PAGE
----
I know, I know… I can almost hear what you’re thinking: Cycles? Patterns? The same thing day after day? The same thing year after year? I’m going to die of boredom before I finish this first paragraph – let alone a whole year of it homeschooling!!
Let’s be real: When it comes to cycles and patterns, that how it feels a lot of times, isn’t it?
The some old thing over and over and over again…
Repeating yourself for the hundredth time…
Trapped in a horrific version of ‘Groundhog Day,’ never to be released…
But what if the cycles and patterns didn’t have to be boring? What if they saved you time? What if they allowed your children to learn more and retain more information? (That’s the golden nugget right there, isn’t it?)
What if you’ve been looking at cycles and patterns from the wrong perspective?
What They Are
Now, before you jump to any conclusions, rest assured that a cycle or a pattern is NOT doing the same thing over and over again and expecting different results. That is, in fact, the definition of insanity and that’s a place we want to stay away from!!
A cycle is any complete round or series of occurrences that repeats or is repeated; a round of years in which certain events repeat themselves in the same order. Think of a yearly calendar: Easter, Independence Day, Thanksgiving, and Christmas all fall at the same time each year, every year. This is a cycle.
A pattern is a natural configuration or design. For example, to make or fall into a pattern. Think of how you get ready in the morning. You may start by brushing your teeth, then washing your face, then brushing your hair, and finally choose your outfit. Now, you may not use this exact order, but if you think about it, when you get ready, you tend to do things in the same order day after day almost without thinking. This is a pattern.
Cycles and patterns help create predictable, repeatable events so everyone knows what’s coming. They set expectations for both you and your children.
And, when it comes to homeschooling, cycles and patterns allow you to cover material in a more in-depth way, allowing your children to retain more information in the long term.
So, all this is well and good, but what does it look like in reality? What does it look like to build cycles and patterns into your homeschooling?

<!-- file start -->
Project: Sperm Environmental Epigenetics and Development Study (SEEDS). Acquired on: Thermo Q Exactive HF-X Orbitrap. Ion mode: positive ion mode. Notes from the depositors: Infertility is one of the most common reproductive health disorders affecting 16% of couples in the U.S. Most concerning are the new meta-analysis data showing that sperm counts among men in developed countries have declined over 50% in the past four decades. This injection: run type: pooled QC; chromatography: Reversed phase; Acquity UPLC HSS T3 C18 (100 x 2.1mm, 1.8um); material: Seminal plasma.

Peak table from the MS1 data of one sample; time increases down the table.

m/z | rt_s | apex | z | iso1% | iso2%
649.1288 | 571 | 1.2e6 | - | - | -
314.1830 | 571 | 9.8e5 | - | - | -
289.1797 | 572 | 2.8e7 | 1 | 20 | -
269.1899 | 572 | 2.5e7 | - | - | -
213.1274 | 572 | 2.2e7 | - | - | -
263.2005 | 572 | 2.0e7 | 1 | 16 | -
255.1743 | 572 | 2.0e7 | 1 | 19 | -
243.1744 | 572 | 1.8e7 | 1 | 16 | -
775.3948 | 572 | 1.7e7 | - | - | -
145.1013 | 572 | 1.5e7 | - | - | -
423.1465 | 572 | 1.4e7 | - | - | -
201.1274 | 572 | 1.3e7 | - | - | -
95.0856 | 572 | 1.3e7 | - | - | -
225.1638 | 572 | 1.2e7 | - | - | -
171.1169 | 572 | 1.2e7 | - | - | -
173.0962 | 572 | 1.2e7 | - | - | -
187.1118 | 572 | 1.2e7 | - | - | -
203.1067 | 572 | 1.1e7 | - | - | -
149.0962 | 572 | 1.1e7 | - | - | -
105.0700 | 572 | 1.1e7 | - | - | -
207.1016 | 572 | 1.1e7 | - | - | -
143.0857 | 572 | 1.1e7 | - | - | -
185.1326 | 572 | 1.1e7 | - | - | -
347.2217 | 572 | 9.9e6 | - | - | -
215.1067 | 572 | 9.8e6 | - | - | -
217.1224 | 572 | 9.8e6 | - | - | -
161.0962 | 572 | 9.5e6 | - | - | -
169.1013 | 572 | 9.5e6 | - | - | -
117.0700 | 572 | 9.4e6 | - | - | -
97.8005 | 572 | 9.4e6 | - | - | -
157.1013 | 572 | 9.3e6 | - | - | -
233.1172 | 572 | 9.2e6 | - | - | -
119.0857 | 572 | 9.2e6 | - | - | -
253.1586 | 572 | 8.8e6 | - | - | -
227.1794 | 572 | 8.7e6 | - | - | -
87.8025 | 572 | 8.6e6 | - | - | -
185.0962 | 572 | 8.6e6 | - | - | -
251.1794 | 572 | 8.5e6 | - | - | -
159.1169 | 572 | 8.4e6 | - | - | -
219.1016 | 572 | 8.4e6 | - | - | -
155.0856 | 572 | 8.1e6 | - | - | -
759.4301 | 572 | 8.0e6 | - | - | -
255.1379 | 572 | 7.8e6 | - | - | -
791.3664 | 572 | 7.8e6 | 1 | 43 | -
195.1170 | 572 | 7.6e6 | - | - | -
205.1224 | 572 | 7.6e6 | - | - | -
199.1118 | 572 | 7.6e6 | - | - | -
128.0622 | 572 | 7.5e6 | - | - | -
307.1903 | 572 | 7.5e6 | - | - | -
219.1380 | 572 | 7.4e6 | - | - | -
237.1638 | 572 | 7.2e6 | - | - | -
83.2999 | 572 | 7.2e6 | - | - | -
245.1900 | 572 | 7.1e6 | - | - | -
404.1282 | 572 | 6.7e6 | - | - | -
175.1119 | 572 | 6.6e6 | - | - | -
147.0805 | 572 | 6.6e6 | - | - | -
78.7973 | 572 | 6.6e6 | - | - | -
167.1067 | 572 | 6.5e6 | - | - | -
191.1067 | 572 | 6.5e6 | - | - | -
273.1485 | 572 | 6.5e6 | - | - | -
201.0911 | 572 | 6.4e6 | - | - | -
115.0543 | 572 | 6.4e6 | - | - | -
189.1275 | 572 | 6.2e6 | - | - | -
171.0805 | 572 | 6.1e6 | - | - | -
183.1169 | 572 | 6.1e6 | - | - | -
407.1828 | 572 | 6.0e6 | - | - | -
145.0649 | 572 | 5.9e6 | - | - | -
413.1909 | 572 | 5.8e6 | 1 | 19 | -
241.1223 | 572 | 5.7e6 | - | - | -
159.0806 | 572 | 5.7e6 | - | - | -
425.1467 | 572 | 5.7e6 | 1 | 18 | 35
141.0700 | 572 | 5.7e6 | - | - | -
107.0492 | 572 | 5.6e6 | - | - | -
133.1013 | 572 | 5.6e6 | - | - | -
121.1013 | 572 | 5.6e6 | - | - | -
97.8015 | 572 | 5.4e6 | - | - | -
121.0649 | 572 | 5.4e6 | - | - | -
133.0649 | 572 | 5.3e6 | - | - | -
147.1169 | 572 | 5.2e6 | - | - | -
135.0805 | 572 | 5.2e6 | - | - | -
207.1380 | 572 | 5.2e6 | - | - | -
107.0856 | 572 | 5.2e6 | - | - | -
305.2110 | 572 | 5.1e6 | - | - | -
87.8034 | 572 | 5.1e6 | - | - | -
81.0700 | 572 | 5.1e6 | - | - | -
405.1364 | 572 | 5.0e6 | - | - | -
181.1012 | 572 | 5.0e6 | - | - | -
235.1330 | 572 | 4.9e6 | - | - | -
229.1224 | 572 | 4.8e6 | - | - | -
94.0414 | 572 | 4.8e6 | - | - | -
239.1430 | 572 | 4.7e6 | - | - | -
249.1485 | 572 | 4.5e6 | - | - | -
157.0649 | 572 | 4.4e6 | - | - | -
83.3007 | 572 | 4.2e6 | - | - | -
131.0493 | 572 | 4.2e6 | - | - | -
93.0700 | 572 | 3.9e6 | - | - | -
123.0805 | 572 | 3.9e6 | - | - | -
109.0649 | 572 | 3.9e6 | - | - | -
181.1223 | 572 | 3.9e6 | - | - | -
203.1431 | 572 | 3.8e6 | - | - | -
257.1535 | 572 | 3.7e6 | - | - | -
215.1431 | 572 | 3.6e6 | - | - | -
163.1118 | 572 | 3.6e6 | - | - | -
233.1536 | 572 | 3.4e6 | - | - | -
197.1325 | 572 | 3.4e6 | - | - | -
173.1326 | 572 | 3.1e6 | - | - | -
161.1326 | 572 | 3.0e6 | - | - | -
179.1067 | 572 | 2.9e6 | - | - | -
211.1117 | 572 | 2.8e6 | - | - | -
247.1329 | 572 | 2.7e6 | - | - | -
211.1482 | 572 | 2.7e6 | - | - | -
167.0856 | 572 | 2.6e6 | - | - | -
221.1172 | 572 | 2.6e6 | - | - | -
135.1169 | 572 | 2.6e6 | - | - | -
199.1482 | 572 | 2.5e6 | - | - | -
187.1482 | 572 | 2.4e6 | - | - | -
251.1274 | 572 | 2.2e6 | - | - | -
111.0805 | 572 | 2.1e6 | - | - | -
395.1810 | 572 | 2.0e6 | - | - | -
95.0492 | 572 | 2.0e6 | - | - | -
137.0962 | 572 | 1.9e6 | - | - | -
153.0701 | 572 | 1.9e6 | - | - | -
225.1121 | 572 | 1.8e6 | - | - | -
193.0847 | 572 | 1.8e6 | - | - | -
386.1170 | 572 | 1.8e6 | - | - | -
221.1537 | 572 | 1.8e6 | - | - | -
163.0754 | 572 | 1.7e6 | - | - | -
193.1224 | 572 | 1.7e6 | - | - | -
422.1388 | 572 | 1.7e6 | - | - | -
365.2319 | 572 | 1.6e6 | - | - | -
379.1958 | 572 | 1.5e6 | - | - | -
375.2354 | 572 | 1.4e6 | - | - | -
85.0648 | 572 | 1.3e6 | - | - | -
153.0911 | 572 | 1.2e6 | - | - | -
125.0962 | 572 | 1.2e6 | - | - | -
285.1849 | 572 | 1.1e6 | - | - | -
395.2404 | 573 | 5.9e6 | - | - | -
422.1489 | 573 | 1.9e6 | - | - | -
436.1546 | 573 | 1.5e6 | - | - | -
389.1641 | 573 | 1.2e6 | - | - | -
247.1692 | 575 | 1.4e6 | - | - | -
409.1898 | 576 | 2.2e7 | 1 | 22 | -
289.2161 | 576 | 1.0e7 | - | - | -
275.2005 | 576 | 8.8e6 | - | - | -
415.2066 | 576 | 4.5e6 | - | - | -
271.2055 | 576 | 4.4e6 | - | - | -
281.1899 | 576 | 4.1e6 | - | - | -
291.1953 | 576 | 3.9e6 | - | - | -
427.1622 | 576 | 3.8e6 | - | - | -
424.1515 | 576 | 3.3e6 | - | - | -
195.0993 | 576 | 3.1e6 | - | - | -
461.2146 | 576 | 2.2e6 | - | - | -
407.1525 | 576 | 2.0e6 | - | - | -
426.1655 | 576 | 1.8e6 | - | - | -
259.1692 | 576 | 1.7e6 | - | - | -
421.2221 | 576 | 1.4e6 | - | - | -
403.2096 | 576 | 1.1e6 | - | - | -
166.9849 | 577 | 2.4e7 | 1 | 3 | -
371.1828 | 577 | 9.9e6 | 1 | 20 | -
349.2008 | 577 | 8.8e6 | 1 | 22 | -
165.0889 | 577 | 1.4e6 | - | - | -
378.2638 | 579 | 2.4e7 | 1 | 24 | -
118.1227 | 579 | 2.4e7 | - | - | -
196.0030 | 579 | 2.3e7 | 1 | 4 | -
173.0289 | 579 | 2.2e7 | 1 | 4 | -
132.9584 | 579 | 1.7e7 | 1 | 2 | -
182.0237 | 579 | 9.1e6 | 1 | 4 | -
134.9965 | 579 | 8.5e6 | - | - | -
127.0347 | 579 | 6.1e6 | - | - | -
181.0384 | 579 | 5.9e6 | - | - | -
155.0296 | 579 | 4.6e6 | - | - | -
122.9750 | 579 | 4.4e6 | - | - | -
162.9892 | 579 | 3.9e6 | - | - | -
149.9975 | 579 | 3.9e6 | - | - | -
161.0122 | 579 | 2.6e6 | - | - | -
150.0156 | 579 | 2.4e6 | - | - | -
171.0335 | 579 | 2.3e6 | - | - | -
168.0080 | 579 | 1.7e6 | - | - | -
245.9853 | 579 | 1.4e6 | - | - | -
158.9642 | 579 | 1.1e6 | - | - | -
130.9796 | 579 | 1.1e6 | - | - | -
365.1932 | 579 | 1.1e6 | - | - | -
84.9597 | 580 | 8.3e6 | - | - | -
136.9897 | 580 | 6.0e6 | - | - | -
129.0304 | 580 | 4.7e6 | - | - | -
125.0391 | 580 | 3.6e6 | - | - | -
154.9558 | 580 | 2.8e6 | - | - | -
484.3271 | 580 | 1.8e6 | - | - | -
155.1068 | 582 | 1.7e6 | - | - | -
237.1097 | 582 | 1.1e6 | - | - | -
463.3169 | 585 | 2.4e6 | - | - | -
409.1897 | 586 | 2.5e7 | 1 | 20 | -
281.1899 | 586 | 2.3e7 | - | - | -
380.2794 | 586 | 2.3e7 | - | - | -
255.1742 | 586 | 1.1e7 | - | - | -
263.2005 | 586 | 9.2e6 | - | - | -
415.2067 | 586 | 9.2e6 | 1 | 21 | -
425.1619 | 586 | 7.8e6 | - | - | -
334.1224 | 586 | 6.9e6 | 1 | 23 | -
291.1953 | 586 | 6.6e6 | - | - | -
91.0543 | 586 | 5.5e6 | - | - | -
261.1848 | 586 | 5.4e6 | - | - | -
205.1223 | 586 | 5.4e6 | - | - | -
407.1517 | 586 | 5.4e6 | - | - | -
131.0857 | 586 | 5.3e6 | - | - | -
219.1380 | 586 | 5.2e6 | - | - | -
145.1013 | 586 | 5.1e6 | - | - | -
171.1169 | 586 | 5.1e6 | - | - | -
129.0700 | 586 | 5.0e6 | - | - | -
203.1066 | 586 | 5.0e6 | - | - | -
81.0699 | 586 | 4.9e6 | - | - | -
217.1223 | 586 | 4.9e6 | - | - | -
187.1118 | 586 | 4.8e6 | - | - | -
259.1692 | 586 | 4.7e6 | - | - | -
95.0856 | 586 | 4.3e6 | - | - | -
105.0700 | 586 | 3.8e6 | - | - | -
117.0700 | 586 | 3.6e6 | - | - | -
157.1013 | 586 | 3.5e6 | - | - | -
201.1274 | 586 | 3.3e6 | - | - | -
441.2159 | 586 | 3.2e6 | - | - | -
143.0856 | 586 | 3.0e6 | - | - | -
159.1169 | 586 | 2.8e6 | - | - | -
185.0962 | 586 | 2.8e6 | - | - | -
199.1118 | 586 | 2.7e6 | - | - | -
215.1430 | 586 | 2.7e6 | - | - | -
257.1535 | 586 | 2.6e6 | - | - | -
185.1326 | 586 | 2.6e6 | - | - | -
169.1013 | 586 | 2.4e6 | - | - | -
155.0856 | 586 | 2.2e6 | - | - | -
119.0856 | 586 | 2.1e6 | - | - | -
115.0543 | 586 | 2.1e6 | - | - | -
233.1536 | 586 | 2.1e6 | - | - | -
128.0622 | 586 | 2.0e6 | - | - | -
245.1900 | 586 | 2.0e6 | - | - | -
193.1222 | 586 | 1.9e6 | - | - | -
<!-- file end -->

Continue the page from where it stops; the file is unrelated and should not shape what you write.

Let’s start by looking at patterns…
Building a Pattern for Your Homeschooling Day
I tend to think of patterns in terms of the day-to-day details. In other words, the pattern of your day is the order in which you get things done.
Now, this pattern can have specific times of day associated with it, but in a bigger sense your pattern is the order in which you take on your homeschool day.
Let me see if I can break this down a bit more with an example…
Every morning at 10am, my children and I gather at our school room table and start what we call our “together time.” These are all the subjects that we work through together on a multi-grade level. Think: One room schoolhouse. (If you want to look deeper into this idea of a one-room schoolhouse, check out this post.)
When we finish the subjects that my middle schoolers are working through with us, they head off to work on their individual work. I then finish up the remainder of the together subjects with my younger children.
Once this is complete, we continue sitting at the school room table, but everyone brings out their school binder and works through their individual list of subjects. This includes subjects like math, reading, and spelling – important subjects, but ones that everyone is on a different level.
(Side note: We use individual lists that we prepare the night before so everyone knows exactly what they need to do before the day begins. This also saves a lot of “Mom, what do I do for math today?” questions as everyone starts working on different things!)
If you want to dive deeper into how to build a pattern for your homeschooling day, check out this post.
In a nutshell, building a pattern for your homeschooling day is creating an order of events that lets everyone know what’s coming.
Patterns and Time Frames
Now, here’s the tricky things with patterns: They are not time bound!
For example, a pattern doesn’t say: At 10am we will start our history lesson and we will spend 26 minutes studying Ancient Greece, then at 10:26 we move on to science. We will spend 39 minutes studying zoology and pick up ‘Prince Caspian’ and begin reading it together at 11:05.
A pattern flows naturally. This means that – continuing with the above example – your science lesson will start when your history lesson ends. Now, the history lesson could take 10 minutes, 26 minutes, or 55 minutes! Whatever the timing, when history is complete, science is next. And so on.
Now, you can create time anchor points in your pattern. This still allows you to keep the flexibility of a pattern while making sure things do not stretch on without some sort of structure.
For example, you can set an anchor point that your homeschool day starts at 10am with working through subjects together. Another anchor point might be stopping at noon for lunch. Whatever anchor points work for you, those are the ones you should set.
Again, if you’re looking for more information on this, check out this post.